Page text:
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‘Love Boat’ of the Gulf Offers Respite From War : Stress: The Cunard Princess, a British luxury ship chartered by the Pentagon, provides a 3-day rest and recreation spot for U.S. troops.

TIMES STAFF WRITER

Under a white and red banner, which read “Welcome Aboard Desert Shield Troops,” a female soldier jogged past in form-fitting Lycra shorts and a T-shirt emblazoned with a distinctly unmilitary message: “Dare to Bare.”

“This is our love boat, our recreation ship,” said a Marine guard toting an M-16 rifle, about the only person in sight wearing a uniform.

The ship in question is no ordinary naval vessel, of course, but the Cunard Princess, a British luxury liner that has been chartered by the Pentagon as a rest and recreation spot for U.S. troops involved in Operation Desert Storm.

Men and women serving in Saudi Arabia are occasionally given three days off for a break aboard the Princess, the only place in the conservative Gulf where “R & R” tours are now scheduled.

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A Western official in the region said the idea behind the Princess was to “reduce the security threat and save costs.”

For security reasons, the soldiers and sailors are confined aboard the Princess when it is in port. Apart from that, and warnings to avoid outrageous or violent behavior, they are free to do what they like. There are no uniforms, no salutes and no military discipline on board.

“We’re all civilians right now--at least we’re pretending to be,” said Mark Cardosi, a 20-year-old soldier from Farmington, N.H. “There is absolutely no military atmosphere, though you know everybody else is a soldier.”

For many, the main attraction of their three-day visit to the Princess is the bar. Unlike Saudi Arabia, where many soldiers have been stuck since Iraq invaded Kuwait last August, alcohol flows freely aboard the ship.

“It’s wonderful--that first beer in five months was a cold one,” said Jeffrey Freddie, 24, of Houston. “I’m afraid I had a hard time waking up this morning after what I drank last night.”

As Freddie noted, for many of the young enlisted men aboard, the visit to the Princess is the first chance in their lives when they can drink legally because the drinking age back home is 21. No age limit is enforced aboard the ship, and many of the soldiers and Marines are still in their teens.

After five months in the Saudi desert, another major attraction of the ship is merely the freedom to socialize freely with the opposite sex, even if the encounters are, by necessity, brief. In the cynical humor of the military, Saudi women, who are swathed in black from head to toe and are inaccessible for even an innocent conversation, have been reduced to “BMOs"--Black Moving Objects.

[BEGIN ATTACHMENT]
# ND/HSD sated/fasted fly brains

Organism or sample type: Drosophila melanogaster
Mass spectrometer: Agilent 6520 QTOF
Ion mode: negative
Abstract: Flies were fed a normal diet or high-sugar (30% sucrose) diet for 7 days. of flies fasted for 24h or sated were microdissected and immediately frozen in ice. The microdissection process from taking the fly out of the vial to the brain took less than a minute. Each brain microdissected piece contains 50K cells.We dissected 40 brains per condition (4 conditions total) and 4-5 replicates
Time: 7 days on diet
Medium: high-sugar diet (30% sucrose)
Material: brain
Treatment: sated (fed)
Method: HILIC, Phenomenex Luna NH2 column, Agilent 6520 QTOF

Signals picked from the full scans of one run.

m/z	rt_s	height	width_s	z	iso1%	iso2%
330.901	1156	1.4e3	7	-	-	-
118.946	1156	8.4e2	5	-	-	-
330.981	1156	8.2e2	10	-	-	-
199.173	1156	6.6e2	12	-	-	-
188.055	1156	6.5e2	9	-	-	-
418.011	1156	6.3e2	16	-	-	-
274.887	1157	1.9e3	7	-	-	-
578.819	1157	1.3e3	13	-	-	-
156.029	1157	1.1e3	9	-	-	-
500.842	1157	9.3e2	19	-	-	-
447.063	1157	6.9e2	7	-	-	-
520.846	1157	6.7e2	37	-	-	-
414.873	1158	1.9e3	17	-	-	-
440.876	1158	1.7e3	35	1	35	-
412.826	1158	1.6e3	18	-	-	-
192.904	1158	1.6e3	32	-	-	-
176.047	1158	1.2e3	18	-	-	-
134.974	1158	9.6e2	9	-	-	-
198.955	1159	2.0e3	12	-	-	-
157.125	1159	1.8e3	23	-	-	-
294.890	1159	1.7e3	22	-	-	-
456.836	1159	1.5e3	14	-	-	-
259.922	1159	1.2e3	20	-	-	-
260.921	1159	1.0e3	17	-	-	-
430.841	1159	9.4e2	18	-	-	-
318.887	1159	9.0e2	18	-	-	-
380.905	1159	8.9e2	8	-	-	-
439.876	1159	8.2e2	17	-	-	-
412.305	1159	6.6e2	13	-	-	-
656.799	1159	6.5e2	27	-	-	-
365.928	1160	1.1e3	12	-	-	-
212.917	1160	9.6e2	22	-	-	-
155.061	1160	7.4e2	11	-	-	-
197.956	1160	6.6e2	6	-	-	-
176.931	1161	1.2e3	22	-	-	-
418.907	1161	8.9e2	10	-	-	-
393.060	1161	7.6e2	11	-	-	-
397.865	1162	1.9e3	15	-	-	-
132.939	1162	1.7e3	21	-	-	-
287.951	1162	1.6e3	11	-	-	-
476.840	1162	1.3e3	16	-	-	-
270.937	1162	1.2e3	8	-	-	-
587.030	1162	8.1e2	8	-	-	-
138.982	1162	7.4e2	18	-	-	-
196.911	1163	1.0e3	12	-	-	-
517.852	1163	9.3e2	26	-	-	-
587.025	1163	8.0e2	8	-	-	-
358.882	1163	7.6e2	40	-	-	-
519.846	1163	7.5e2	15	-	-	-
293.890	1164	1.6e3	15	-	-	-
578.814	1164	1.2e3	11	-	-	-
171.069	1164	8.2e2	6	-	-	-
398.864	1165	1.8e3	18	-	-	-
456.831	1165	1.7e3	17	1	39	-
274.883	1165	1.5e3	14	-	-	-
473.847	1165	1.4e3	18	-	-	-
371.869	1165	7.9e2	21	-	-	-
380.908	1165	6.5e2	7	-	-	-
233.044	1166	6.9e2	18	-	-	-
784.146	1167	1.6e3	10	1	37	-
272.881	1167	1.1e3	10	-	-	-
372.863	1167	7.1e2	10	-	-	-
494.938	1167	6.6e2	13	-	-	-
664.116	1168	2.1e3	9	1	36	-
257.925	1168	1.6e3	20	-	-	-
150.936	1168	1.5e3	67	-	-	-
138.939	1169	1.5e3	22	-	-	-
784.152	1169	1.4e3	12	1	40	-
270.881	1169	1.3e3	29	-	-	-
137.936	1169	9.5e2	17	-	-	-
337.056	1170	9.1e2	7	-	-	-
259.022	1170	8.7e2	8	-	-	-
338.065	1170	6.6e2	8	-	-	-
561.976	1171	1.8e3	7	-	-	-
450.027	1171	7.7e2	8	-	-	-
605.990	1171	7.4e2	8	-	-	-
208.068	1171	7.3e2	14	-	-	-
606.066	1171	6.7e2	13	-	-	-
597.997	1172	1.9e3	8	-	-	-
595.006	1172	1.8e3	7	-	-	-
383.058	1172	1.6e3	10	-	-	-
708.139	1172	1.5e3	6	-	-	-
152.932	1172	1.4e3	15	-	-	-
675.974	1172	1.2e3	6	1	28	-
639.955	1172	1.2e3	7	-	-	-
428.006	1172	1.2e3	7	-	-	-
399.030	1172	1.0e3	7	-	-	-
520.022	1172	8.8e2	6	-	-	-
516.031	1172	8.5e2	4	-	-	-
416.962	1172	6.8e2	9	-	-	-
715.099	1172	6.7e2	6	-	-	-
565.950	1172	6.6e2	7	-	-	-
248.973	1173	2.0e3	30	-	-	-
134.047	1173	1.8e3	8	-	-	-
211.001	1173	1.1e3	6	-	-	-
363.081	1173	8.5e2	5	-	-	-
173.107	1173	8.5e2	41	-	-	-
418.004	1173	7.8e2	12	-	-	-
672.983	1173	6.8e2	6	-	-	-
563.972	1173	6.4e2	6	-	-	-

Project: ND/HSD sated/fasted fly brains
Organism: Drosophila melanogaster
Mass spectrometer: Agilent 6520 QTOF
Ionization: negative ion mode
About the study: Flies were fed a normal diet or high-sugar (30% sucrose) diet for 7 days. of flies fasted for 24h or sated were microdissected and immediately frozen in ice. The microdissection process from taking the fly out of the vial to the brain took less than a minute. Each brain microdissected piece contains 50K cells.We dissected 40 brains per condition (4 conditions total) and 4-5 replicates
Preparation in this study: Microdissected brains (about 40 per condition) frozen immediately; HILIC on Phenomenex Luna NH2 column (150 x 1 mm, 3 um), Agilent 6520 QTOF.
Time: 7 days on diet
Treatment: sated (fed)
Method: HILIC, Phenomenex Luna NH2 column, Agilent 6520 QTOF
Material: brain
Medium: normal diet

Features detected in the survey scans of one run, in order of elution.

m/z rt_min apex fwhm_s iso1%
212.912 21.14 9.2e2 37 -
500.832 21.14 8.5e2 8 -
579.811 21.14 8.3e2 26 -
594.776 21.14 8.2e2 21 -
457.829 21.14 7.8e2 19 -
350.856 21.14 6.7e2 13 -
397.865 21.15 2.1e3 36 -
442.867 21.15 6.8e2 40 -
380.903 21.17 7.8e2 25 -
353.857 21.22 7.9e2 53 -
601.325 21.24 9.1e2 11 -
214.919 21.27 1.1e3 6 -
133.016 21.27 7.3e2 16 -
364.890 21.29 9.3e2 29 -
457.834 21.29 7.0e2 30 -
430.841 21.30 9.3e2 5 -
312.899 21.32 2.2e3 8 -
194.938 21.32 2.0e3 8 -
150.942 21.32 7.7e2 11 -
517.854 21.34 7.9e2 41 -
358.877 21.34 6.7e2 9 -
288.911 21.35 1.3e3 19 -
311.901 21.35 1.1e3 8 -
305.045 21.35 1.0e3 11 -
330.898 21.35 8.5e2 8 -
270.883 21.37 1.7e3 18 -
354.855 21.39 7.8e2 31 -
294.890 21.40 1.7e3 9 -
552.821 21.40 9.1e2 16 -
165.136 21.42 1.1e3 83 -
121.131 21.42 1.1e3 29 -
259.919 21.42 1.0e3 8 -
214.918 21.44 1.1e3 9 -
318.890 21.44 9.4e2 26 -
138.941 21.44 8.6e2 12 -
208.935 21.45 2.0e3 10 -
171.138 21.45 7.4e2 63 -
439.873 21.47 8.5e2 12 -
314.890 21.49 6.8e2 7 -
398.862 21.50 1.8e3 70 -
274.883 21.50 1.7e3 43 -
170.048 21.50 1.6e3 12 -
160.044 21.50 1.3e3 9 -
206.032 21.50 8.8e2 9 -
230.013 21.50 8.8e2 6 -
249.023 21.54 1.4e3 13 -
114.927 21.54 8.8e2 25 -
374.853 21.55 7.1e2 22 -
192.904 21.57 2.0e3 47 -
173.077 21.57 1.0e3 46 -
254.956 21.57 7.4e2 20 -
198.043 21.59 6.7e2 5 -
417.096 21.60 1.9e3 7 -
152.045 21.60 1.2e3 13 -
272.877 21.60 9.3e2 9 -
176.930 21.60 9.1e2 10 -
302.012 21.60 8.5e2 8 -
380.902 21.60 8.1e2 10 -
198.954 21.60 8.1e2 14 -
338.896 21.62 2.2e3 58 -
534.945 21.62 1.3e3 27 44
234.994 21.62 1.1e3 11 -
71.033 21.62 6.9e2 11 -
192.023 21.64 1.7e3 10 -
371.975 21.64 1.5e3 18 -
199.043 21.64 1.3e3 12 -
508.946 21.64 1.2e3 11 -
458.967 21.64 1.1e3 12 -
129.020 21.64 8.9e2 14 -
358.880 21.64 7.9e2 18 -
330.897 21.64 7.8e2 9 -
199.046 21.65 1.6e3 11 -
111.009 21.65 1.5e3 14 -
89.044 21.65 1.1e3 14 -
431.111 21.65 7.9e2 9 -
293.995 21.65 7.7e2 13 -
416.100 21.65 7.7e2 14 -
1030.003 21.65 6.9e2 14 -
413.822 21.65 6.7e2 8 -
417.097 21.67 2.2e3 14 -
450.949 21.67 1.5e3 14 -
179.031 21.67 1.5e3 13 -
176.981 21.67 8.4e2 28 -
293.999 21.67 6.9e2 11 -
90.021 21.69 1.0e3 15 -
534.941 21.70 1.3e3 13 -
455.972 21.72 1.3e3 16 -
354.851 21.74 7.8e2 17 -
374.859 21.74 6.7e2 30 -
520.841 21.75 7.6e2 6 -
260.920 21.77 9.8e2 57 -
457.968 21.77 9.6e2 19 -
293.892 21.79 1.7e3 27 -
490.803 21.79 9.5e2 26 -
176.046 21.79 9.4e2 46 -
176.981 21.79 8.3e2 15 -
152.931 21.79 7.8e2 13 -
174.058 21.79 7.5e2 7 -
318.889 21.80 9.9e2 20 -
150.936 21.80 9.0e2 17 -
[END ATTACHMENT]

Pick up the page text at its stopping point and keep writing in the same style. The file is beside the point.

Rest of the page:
But aboard the Princess, “I haven’t had to buy a drink yet,” beamed one enlisted woman, a 24-year-old named Gina, referring to the attentions of the men aboard. She estimated that about 5% of the passengers were women.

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One soldier said a good percentage of the troops aboard the ship had made a prearranged rendezvous with women soldiers that they had met on duty back in Saudi Arabia.

Once on board, although allocation of cabin space is segregated by sexes, the barriers are not enforced.

A soldier named Jaye mentioned that he had not been to sleep the night before. Asked what he had been doing, he replied: “That’s confidential.” After five months of hard duty in Saudi Arabia, he said, “I’m cooling off.”

Although the soldiers would have preferred to have been flown to a country such as Thailand, which is considerably more liberal than the Gulf countries, “This is all they could provide,” Jaye said. He added that everybody was operating on the hope that the war in the Gulf would be so short that longer leaves would not be practical.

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Because military discipline is not enforced, touchy subjects like fraternization between enlisted ranks and officers are not the kinds of problems that they might be on a military facility.

“Nobody asks who is an officer and who is an enlisted man,” Freddie said. “They don’t want to know.”

The Princess has two floor shows, one from Las Vegas and one involving bands from Britain and Argentina. There is also a discotheque and a video room where movies are shown, as well as a swimming pool and racquetball courts.

Apart from the entertainment, many of the soldiers said they were pleased just to be able to sleep in proper beds and to eat food that was not prepared by the military. “I actually had a bottle of white wine with dinner last night,” declared one soldier triumphantly.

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Many referred to the frenetic pace aboard the ship because the soldiers have only a short break after five months of service “in country.”

“We try to pack it in for three days, do everything in just three days,” Cardosi said. “I only slept for three hours last night. I don’t want to waste my time sleeping. I can do that when I get back.”

Not everyone agrees--one woman soldier said she had turned in at 11 o’clock on her first night aboard, to read a good book.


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